A consumer is any person not acting for the purposes of a business. It is up to a trader to demonstrate that a person is not a consumer.

Under the Consumer Rights Act certain basic standards are applied to every transaction for the supply of digital content. The content supplied must be:

  • Of satisfactory quality
  • Fit for its purpose
  • As described.

The standards also extend to content that is given free together with other paid elements of a transaction.

In the event of breach a consumer usually has the right of repair or replacement and price reduction. Other remedies may include a claim for damages, the right to a full refund or to enforce fulfillment of the contract.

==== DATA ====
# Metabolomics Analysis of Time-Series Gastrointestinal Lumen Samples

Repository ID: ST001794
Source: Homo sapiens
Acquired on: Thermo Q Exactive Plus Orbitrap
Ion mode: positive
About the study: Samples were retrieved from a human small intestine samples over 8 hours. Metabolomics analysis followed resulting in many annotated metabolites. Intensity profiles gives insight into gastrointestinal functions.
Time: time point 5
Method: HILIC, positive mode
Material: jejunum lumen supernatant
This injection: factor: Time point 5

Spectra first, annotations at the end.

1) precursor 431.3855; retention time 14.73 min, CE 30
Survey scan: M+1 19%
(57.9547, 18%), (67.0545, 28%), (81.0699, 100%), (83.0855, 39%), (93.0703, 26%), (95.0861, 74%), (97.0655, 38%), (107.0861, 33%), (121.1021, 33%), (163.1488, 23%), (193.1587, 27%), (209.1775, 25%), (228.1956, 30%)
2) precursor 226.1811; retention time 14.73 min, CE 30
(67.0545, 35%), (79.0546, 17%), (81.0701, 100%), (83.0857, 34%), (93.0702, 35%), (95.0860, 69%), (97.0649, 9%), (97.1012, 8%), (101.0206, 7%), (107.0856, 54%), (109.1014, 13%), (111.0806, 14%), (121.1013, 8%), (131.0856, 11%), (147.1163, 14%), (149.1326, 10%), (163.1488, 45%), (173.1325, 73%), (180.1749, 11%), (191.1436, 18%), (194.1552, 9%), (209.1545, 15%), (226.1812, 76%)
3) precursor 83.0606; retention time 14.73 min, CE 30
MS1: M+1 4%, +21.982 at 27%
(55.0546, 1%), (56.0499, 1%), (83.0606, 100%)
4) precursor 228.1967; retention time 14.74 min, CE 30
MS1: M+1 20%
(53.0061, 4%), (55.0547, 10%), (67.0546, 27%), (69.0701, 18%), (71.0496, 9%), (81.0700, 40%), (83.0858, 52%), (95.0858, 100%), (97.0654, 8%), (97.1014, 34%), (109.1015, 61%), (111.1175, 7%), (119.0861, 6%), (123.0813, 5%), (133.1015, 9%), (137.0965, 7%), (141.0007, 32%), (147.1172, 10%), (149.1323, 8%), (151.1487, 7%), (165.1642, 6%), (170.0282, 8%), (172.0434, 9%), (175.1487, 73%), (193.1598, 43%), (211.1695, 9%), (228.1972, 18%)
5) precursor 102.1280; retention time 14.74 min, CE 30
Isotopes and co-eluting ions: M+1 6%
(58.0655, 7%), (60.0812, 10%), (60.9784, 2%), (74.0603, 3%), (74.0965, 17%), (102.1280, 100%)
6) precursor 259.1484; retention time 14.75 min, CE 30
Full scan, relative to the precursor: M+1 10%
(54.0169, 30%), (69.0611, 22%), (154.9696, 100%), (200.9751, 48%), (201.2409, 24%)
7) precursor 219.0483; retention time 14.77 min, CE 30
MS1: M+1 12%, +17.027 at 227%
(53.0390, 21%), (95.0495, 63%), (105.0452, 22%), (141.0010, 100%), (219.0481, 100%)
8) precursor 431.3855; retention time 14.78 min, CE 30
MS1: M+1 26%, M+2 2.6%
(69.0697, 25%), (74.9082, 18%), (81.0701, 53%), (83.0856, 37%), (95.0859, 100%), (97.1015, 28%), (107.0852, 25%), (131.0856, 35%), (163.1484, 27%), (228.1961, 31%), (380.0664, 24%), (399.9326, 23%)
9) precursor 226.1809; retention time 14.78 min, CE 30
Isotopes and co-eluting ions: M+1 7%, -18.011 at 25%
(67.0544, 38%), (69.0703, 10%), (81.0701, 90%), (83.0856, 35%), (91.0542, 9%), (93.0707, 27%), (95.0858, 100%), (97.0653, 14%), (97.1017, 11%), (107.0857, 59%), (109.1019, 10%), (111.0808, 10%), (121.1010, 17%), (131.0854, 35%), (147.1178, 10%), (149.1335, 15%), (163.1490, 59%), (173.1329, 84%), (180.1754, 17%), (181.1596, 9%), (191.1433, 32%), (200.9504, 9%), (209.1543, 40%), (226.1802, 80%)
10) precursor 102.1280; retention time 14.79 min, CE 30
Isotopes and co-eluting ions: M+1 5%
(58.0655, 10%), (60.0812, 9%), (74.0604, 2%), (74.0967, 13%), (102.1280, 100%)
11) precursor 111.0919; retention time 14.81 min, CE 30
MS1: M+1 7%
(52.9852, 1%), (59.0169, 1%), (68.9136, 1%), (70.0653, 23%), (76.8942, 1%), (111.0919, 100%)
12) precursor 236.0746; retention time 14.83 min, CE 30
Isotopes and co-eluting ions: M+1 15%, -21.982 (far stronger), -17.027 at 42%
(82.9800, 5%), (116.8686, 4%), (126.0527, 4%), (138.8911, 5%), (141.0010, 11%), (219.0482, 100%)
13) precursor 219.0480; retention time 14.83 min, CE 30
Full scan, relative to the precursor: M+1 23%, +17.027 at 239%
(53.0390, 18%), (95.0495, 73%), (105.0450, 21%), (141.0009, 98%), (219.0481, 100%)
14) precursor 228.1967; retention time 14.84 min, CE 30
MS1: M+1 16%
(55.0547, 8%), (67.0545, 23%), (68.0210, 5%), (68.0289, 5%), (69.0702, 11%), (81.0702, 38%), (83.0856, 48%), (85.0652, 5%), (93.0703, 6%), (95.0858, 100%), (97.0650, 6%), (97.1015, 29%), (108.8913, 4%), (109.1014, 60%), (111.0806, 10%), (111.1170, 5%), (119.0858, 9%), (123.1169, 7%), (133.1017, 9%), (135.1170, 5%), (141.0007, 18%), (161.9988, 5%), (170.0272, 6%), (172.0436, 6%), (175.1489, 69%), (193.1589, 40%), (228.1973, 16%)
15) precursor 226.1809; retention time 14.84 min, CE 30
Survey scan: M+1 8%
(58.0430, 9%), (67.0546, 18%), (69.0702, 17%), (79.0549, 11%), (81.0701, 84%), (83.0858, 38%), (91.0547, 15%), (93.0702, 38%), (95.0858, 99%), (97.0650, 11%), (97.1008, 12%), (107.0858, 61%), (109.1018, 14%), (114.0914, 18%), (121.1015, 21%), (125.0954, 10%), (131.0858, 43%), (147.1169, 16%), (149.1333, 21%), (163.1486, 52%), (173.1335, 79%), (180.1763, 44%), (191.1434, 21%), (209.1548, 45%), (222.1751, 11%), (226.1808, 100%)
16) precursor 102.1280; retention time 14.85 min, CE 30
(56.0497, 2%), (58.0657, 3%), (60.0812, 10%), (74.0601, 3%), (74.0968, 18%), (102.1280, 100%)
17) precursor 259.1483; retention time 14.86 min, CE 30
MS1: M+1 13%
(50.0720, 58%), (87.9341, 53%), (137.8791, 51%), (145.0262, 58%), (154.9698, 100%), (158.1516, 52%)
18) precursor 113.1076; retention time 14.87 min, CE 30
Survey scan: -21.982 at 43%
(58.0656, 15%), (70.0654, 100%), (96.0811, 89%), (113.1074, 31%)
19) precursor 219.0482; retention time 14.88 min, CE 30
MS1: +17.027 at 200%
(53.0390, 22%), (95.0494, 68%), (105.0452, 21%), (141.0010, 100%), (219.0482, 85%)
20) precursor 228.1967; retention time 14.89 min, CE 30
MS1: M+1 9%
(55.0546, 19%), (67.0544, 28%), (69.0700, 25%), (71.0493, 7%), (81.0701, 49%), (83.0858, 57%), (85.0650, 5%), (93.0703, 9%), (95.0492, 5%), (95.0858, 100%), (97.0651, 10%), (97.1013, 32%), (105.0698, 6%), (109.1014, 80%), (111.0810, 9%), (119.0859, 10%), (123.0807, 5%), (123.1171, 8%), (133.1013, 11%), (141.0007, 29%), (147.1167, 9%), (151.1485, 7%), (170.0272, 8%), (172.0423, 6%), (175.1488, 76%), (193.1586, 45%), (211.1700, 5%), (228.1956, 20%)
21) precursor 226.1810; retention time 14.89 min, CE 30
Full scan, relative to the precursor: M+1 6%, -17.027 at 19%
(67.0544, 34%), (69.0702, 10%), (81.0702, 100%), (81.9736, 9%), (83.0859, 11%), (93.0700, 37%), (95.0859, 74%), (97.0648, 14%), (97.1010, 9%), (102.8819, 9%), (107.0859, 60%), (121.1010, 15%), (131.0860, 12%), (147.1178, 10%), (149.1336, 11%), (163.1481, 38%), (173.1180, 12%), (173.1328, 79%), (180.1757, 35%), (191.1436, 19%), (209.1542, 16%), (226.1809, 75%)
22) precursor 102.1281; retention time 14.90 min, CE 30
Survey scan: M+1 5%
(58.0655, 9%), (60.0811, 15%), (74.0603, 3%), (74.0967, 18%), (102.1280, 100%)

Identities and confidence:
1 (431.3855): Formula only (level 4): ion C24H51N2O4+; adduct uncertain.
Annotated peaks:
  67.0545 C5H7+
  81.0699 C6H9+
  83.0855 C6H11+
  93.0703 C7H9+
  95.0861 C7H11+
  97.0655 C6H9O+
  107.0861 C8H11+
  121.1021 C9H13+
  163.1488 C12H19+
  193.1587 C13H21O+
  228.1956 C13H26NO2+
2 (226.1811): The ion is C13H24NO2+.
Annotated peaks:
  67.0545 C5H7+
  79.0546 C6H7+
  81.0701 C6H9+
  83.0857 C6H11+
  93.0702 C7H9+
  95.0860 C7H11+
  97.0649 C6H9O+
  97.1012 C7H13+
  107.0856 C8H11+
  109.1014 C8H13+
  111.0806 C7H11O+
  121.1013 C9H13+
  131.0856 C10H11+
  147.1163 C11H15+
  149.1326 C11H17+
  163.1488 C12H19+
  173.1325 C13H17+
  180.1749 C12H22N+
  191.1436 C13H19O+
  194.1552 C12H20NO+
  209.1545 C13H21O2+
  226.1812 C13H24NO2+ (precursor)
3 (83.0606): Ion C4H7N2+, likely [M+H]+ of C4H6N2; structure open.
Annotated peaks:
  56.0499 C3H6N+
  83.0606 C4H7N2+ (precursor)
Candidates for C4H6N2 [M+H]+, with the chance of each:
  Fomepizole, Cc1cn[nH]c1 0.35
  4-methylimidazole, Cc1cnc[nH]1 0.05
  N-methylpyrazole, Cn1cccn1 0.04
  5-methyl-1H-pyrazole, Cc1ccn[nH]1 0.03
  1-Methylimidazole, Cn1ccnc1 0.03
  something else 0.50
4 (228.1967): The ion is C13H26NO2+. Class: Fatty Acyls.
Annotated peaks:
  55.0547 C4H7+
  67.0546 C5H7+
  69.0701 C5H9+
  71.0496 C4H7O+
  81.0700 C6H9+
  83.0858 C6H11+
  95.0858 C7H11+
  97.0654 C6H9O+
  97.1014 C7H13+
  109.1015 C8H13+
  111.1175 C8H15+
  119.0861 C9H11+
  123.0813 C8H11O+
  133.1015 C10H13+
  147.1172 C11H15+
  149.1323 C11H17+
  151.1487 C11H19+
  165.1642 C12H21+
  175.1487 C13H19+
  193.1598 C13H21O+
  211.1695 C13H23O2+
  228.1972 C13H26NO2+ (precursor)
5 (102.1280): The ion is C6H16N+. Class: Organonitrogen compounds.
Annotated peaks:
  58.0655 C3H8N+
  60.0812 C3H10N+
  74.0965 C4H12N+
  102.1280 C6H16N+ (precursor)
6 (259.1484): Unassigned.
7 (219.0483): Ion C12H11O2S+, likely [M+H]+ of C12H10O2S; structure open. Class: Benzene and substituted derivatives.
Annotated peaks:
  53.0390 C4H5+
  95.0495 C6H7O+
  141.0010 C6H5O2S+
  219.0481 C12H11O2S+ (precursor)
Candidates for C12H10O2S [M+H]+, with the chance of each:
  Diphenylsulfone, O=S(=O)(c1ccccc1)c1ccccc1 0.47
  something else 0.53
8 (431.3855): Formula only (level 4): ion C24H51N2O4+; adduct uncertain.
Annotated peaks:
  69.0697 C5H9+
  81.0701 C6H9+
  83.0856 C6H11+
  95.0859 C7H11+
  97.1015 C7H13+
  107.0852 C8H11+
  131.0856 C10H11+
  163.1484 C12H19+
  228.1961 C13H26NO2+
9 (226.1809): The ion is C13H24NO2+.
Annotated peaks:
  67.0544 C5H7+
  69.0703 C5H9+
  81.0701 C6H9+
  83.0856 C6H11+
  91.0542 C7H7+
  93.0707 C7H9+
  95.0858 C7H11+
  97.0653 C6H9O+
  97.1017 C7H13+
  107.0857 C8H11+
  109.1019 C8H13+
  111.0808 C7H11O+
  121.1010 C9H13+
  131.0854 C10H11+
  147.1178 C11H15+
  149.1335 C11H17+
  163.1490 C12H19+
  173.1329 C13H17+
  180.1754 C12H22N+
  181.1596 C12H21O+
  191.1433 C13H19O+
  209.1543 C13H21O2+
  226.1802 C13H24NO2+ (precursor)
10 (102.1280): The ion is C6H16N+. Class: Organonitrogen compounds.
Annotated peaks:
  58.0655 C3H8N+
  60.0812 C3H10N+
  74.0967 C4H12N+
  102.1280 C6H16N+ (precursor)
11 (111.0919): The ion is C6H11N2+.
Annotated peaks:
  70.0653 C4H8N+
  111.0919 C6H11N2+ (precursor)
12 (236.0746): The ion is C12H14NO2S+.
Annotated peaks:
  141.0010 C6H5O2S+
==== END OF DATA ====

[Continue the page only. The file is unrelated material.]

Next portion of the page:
As regards any pre-contractual information that is given by the trader, the provisions of the Consumer Contracts Regulations 2013 are also applicable (see below).

Supply of Services

The 2015 Act applies the following standards to every contract for the supply of services:

  • The service must be carried out with reasonable care and skill
  • Information given to the customer is binding where the customer relies on it
  • Price must be reasonable
  • The service must be carried out within a reasonable time

If services are supplied together with goods, then the standards relating to goods will usually apply.

In the event of breach of contract the consumer is entitled to repeat performance or a price reduction.

Other remedies in addition to the legislation include the right to claim compensation or have remedial work carried out by another trader.

Supply of Goods